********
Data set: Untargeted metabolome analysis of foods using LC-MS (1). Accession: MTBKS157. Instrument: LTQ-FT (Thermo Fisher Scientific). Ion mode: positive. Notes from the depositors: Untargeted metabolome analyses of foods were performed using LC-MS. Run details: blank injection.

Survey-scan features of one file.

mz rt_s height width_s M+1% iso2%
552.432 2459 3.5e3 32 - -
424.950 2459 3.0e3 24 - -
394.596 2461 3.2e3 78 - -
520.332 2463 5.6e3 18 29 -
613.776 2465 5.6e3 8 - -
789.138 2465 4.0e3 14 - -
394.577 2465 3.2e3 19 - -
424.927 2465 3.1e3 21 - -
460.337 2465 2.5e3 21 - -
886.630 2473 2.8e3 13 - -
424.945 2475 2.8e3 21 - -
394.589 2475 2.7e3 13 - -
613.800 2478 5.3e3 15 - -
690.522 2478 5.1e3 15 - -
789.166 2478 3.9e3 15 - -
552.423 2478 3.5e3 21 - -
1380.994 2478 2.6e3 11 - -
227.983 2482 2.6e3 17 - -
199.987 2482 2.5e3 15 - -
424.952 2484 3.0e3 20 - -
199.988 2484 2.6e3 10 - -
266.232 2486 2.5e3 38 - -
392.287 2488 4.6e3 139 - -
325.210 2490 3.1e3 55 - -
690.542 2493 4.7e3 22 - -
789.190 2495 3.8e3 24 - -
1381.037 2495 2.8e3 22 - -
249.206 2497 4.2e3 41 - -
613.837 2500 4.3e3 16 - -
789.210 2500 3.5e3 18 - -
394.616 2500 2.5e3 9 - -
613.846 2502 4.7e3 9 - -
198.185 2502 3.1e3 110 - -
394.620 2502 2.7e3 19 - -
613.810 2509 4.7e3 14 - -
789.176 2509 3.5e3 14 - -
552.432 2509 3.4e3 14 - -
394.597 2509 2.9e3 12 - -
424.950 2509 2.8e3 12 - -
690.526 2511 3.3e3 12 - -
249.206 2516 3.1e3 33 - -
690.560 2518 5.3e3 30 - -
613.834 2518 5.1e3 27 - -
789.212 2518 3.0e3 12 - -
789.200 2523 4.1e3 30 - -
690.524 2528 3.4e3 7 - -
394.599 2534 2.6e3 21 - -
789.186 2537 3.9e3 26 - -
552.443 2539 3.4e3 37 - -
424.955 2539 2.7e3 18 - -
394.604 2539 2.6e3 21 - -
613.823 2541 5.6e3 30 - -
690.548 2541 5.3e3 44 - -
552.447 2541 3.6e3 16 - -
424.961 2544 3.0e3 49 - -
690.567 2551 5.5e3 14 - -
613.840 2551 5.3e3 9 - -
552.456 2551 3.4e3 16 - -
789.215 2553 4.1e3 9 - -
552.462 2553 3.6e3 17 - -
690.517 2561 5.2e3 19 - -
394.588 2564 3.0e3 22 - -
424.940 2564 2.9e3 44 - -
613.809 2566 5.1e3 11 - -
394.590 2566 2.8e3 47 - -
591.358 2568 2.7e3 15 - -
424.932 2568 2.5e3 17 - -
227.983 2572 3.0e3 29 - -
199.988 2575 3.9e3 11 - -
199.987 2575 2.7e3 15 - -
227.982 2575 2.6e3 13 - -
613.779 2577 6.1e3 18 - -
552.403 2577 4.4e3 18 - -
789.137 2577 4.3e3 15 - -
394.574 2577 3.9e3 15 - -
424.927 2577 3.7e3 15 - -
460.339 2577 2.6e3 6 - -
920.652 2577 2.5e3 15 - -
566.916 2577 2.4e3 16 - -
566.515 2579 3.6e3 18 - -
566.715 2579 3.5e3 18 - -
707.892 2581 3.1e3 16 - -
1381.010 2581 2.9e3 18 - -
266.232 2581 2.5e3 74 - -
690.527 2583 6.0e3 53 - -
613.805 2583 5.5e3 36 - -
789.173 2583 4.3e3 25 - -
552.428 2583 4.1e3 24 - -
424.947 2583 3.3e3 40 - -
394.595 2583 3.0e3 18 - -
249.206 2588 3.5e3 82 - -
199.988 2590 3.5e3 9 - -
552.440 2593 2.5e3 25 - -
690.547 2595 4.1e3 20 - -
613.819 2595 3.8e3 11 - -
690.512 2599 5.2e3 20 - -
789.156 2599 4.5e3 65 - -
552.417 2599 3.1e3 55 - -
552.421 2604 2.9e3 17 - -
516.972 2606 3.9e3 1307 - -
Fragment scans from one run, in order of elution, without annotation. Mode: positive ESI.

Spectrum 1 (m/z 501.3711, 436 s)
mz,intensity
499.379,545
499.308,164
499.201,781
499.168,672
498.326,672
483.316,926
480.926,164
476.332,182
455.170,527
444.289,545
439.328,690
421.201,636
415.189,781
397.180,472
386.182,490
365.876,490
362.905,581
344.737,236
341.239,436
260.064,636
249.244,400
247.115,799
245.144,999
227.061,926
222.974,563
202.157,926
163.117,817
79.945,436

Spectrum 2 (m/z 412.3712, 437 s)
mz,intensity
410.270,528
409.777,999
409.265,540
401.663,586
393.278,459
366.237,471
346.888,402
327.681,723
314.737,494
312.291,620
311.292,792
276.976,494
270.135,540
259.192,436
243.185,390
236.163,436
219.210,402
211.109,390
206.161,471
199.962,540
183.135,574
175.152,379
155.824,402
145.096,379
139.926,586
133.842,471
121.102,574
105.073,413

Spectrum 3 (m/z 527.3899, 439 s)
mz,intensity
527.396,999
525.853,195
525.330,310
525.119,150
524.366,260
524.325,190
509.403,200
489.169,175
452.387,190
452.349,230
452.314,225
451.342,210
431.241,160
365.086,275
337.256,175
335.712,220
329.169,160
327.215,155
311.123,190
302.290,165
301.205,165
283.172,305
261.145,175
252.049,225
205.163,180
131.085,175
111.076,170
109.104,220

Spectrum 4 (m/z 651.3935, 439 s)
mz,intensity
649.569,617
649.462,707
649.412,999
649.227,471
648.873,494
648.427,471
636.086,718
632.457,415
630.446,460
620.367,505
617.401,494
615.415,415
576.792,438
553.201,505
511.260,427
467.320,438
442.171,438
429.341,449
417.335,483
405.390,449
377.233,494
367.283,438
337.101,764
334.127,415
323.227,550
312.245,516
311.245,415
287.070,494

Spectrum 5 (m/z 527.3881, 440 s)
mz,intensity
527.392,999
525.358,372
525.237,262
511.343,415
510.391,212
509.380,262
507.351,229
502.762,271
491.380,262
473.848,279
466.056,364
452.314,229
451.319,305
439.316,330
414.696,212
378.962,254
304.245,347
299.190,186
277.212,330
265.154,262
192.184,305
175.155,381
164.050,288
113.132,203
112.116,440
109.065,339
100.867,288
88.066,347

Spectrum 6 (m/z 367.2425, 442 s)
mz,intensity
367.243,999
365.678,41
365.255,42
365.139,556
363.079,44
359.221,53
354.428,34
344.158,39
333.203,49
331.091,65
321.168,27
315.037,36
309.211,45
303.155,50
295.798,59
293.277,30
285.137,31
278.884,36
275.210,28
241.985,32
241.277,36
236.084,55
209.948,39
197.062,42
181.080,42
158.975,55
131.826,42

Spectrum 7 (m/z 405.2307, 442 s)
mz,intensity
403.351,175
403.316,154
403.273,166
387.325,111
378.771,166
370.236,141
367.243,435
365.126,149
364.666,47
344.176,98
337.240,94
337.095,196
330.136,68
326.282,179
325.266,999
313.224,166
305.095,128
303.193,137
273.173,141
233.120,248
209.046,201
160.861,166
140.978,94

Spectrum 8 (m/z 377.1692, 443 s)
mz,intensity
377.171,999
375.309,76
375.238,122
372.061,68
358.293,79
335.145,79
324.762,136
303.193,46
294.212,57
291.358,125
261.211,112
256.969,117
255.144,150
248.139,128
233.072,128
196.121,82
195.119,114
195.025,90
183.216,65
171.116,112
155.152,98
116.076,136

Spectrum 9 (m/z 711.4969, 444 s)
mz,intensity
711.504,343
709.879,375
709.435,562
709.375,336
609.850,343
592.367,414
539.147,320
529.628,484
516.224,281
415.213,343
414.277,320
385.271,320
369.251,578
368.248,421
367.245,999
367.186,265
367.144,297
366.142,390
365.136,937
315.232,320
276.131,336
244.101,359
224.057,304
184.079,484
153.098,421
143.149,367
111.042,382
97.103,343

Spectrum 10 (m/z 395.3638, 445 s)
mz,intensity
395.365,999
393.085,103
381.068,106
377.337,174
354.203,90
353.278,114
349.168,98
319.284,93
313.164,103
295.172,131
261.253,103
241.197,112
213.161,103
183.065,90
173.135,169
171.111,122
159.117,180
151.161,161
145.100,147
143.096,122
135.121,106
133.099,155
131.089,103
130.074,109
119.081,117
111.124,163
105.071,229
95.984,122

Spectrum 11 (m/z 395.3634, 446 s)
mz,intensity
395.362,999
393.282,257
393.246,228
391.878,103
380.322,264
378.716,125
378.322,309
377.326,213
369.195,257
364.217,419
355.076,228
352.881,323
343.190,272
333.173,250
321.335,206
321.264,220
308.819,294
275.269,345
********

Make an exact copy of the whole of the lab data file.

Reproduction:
Data set: Untargeted metabolome analysis of foods using LC-MS (1). Accession: MTBKS157. Instrument: LTQ-FT (Thermo Fisher Scientific). Ion mode: positive. Notes from the depositors: Untargeted metabolome analyses of foods were performed using LC-MS. Run details: blank injection.

Survey-scan features of one file.

mz rt_s height width_s M+1% iso2%
552.432 2459 3.5e3 32 - -
424.950 2459 3.0e3 24 - -
394.596 2461 3.2e3 78 - -
520.332 2463 5.6e3 18 29 -
613.776 2465 5.6e3 8 - -
789.138 2465 4.0e3 14 - -
394.577 2465 3.2e3 19 - -
424.927 2465 3.1e3 21 - -
460.337 2465 2.5e3 21 - -
886.630 2473 2.8e3 13 - -
424.945 2475 2.8e3 21 - -
394.589 2475 2.7e3 13 - -
613.800 2478 5.3e3 15 - -
690.522 2478 5.1e3 15 - -
789.166 2478 3.9e3 15 - -
552.423 2478 3.5e3 21 - -
1380.994 2478 2.6e3 11 - -
227.983 2482 2.6e3 17 - -
199.987 2482 2.5e3 15 - -
424.952 2484 3.0e3 20 - -
199.988 2484 2.6e3 10 - -
266.232 2486 2.5e3 38 - -
392.287 2488 4.6e3 139 - -
325.210 2490 3.1e3 55 - -
690.542 2493 4.7e3 22 - -
789.190 2495 3.8e3 24 - -
1381.037 2495 2.8e3 22 - -
249.206 2497 4.2e3 41 - -
613.837 2500 4.3e3 16 - -
789.210 2500 3.5e3 18 - -
394.616 2500 2.5e3 9 - -
613.846 2502 4.7e3 9 - -
198.185 2502 3.1e3 110 - -
394.620 2502 2.7e3 19 - -
613.810 2509 4.7e3 14 - -
789.176 2509 3.5e3 14 - -
552.432 2509 3.4e3 14 - -
394.597 2509 2.9e3 12 - -
424.950 2509 2.8e3 12 - -
690.526 2511 3.3e3 12 - -
249.206 2516 3.1e3 33 - -
690.560 2518 5.3e3 30 - -
613.834 2518 5.1e3 27 - -
789.212 2518 3.0e3 12 - -
789.200 2523 4.1e3 30 - -
690.524 2528 3.4e3 7 - -
394.599 2534 2.6e3 21 - -
789.186 2537 3.9e3 26 - -
552.443 2539 3.4e3 37 - -
424.955 2539 2.7e3 18 - -
394.604 2539 2.6e3 21 - -
613.823 2541 5.6e3 30 - -
690.548 2541 5.3e3 44 - -
552.447 2541 3.6e3 16 - -
424.961 2544 3.0e3 49 - -
690.567 2551 5.5e3 14 - -
613.840 2551 5.3e3 9 - -
552.456 2551 3.4e3 16 - -
789.215 2553 4.1e3 9 - -
552.462 2553 3.6e3 17 - -
690.517 2561 5.2e3 19 - -
394.588 2564 3.0e3 22 - -
424.940 2564 2.9e3 44 - -
613.809 2566 5.1e3 11 - -
394.590 2566 2.8e3 47 - -
591.358 2568 2.7e3 15 - -
424.932 2568 2.5e3 17 - -
227.983 2572 3.0e3 29 - -
199.988 2575 3.9e3 11 - -
199.987 2575 2.7e3 15 - -
227.982 2575 2.6e3 13 - -
613.779 2577 6.1e3 18 - -
552.403 2577 4.4e3 18 - -
789.137 2577 4.3e3 15 - -
394.574 2577 3.9e3 15 - -
424.927 2577 3.7e3 15 - -
460.339 2577 2.6e3 6 - -
920.652 2577 2.5e3 15 - -
566.916 2577 2.4e3 16 - -
566.515 2579 3.6e3 18 - -
566.715 2579 3.5e3 18 - -
707.892 2581 3.1e3 16 - -
1381.010 2581 2.9e3 18 - -
266.232 2581 2.5e3 74 - -
690.527 2583 6.0e3 53 - -
613.805 2583 5.5e3 36 - -
789.173 2583 4.3e3 25 - -
552.428 2583 4.1e3 24 - -
424.947 2583 3.3e3 40 - -
394.595 2583 3.0e3 18 - -
249.206 2588 3.5e3 82 - -
199.988 2590 3.5e3 9 - -
552.440 2593 2.5e3 25 - -
690.547 2595 4.1e3 20 - -
613.819 2595 3.8e3 11 - -
690.512 2599 5.2e3 20 - -
789.156 2599 4.5e3 65 - -
552.417 2599 3.1e3 55 - -
552.421 2604 2.9e3 17 - -
516.972 2606 3.9e3 1307 - -
Fragment scans from one run, in order of elution, without annotation. Mode: positive ESI.

Spectrum 1 (m/z 501.3711, 436 s)
mz,intensity
499.379,545
499.308,164
499.201,781
499.168,672
498.326,672
483.316,926
480.926,164
476.332,182
455.170,527
444.289,545
439.328,690
421.201,636
415.189,781
397.180,472
386.182,490
365.876,490
362.905,581
344.737,236
341.239,436
260.064,636
249.244,400
247.115,799
245.144,999
227.061,926
222.974,563
202.157,926
163.117,817
79.945,436

Spectrum 2 (m/z 412.3712, 437 s)
mz,intensity
410.270,528
409.777,999
409.265,540
401.663,586
393.278,459
366.237,471
346.888,402
327.681,723
314.737,494
312.291,620
311.292,792
276.976,494
270.135,540
259.192,436
243.185,390
236.163,436
219.210,402
211.109,390
206.161,471
199.962,540
183.135,574
175.152,379
155.824,402
145.096,379
139.926,586
133.842,471
121.102,574
105.073,413

Spectrum 3 (m/z 527.3899, 439 s)
mz,intensity
527.396,999
525.853,195
525.330,310
525.119,150
524.366,260
524.325,190
509.403,200
489.169,175
452.387,190
452.349,230
452.314,225
451.342,210
431.241,160
365.086,275
337.256,175
335.712,220
329.169,160
327.215,155
311.123,190
302.290,165
301.205,165
283.172,305
261.145,175
252.049,225
205.163,180
131.085,175
111.076,170
109.104,220

Spectrum 4 (m/z 651.3935, 439 s)
mz,intensity
649.569,617
649.462,707
649.412,999
649.227,471
648.873,494
648.427,471
636.086,718
632.457,415
630.446,460
620.367,505
617.401,494
615.415,415
576.792,438
553.201,505
511.260,427
467.320,438
442.171,438
429.341,449
417.335,483
405.390,449
377.233,494
367.283,438
337.101,764
334.127,415
323.227,550
312.245,516
311.245,415
287.070,494

Spectrum 5 (m/z 527.3881, 440 s)
mz,intensity
527.392,999
525.358,372
525.237,262
511.343,415
510.391,212
509.380,262
507.351,229
502.762,271
491.380,262
473.848,279
466.056,364
452.314,229
451.319,305
439.316,330
414.696,212
378.962,254
304.245,347
299.190,186
277.212,330
265.154,262
192.184,305
175.155,381
164.050,288
113.132,203
112.116,440
109.065,339
100.867,288
88.066,347

Spectrum 6 (m/z 367.2425, 442 s)
mz,intensity
367.243,999
365.678,41
365.255,42
365.139,556
363.079,44
359.221,53
354.428,34
344.158,39
333.203,49
331.091,65
321.168,27
315.037,36
309.211,45
303.155,50
295.798,59
293.277,30
285.137,31
278.884,36
275.210,28
241.985,32
241.277,36
236.084,55
209.948,39
197.062,42
181.080,42
158.975,55
131.826,42

Spectrum 7 (m/z 405.2307, 442 s)
mz,intensity
403.351,175
403.316,154
403.273,166
387.325,111
378.771,166
370.236,141
367.243,435
365.126,149
364.666,47
344.176,98
337.240,94
337.095,196
330.136,68
326.282,179
325.266,999
313.224,166
305.095,128
303.193,137
273.173,141
233.120,248
209.046,201
160.861,166
140.978,94

Spectrum 8 (m/z 377.1692, 443 s)
mz,intensity
377.171,999
375.309,76
375.238,122
372.061,68
358.293,79
335.145,79
324.762,136
303.193,46
294.212,57
291.358,125
261.211,112
256.969,117
255.144,150
248.139,128
233.072,128
196.121,82
195.119,114
195.025,90
183.216,65
171.116,112
155.152,98
116.076,136

Spectrum 9 (m/z 711.4969, 444 s)
mz,intensity
711.504,343
709.879,375
709.435,562
709.375,336
609.850,343
592.367,414
539.147,320
529.628,484
516.224,281
415.213,343
414.277,320
385.271,320
369.251,578
368.248,421
367.245,999
367.186,265
367.144,297
366.142,390
365.136,937
315.232,320
276.131,336
244.101,359
224.057,304
184.079,484
153.098,421
143.149,367
111.042,382
97.103,343

Spectrum 10 (m/z 395.3638, 445 s)
mz,intensity
395.365,999
393.085,103
381.068,106
377.337,174
354.203,90
353.278,114
349.168,98
319.284,93
313.164,103
295.172,131
261.253,103
241.197,112
213.161,103
183.065,90
173.135,169
171.111,122
159.117,180
151.161,161
145.100,147
143.096,122
135.121,106
133.099,155
131.089,103
130.074,109
119.081,117
111.124,163
105.071,229
95.984,122

Spectrum 11 (m/z 395.3634, 446 s)
mz,intensity
395.362,999
393.282,257
393.246,228
391.878,103
380.322,264
378.716,125
378.322,309
377.326,213
369.195,257
364.217,419
355.076,228
352.881,323
343.190,272
333.173,250
321.335,206
321.264,220
308.819,294
275.269,345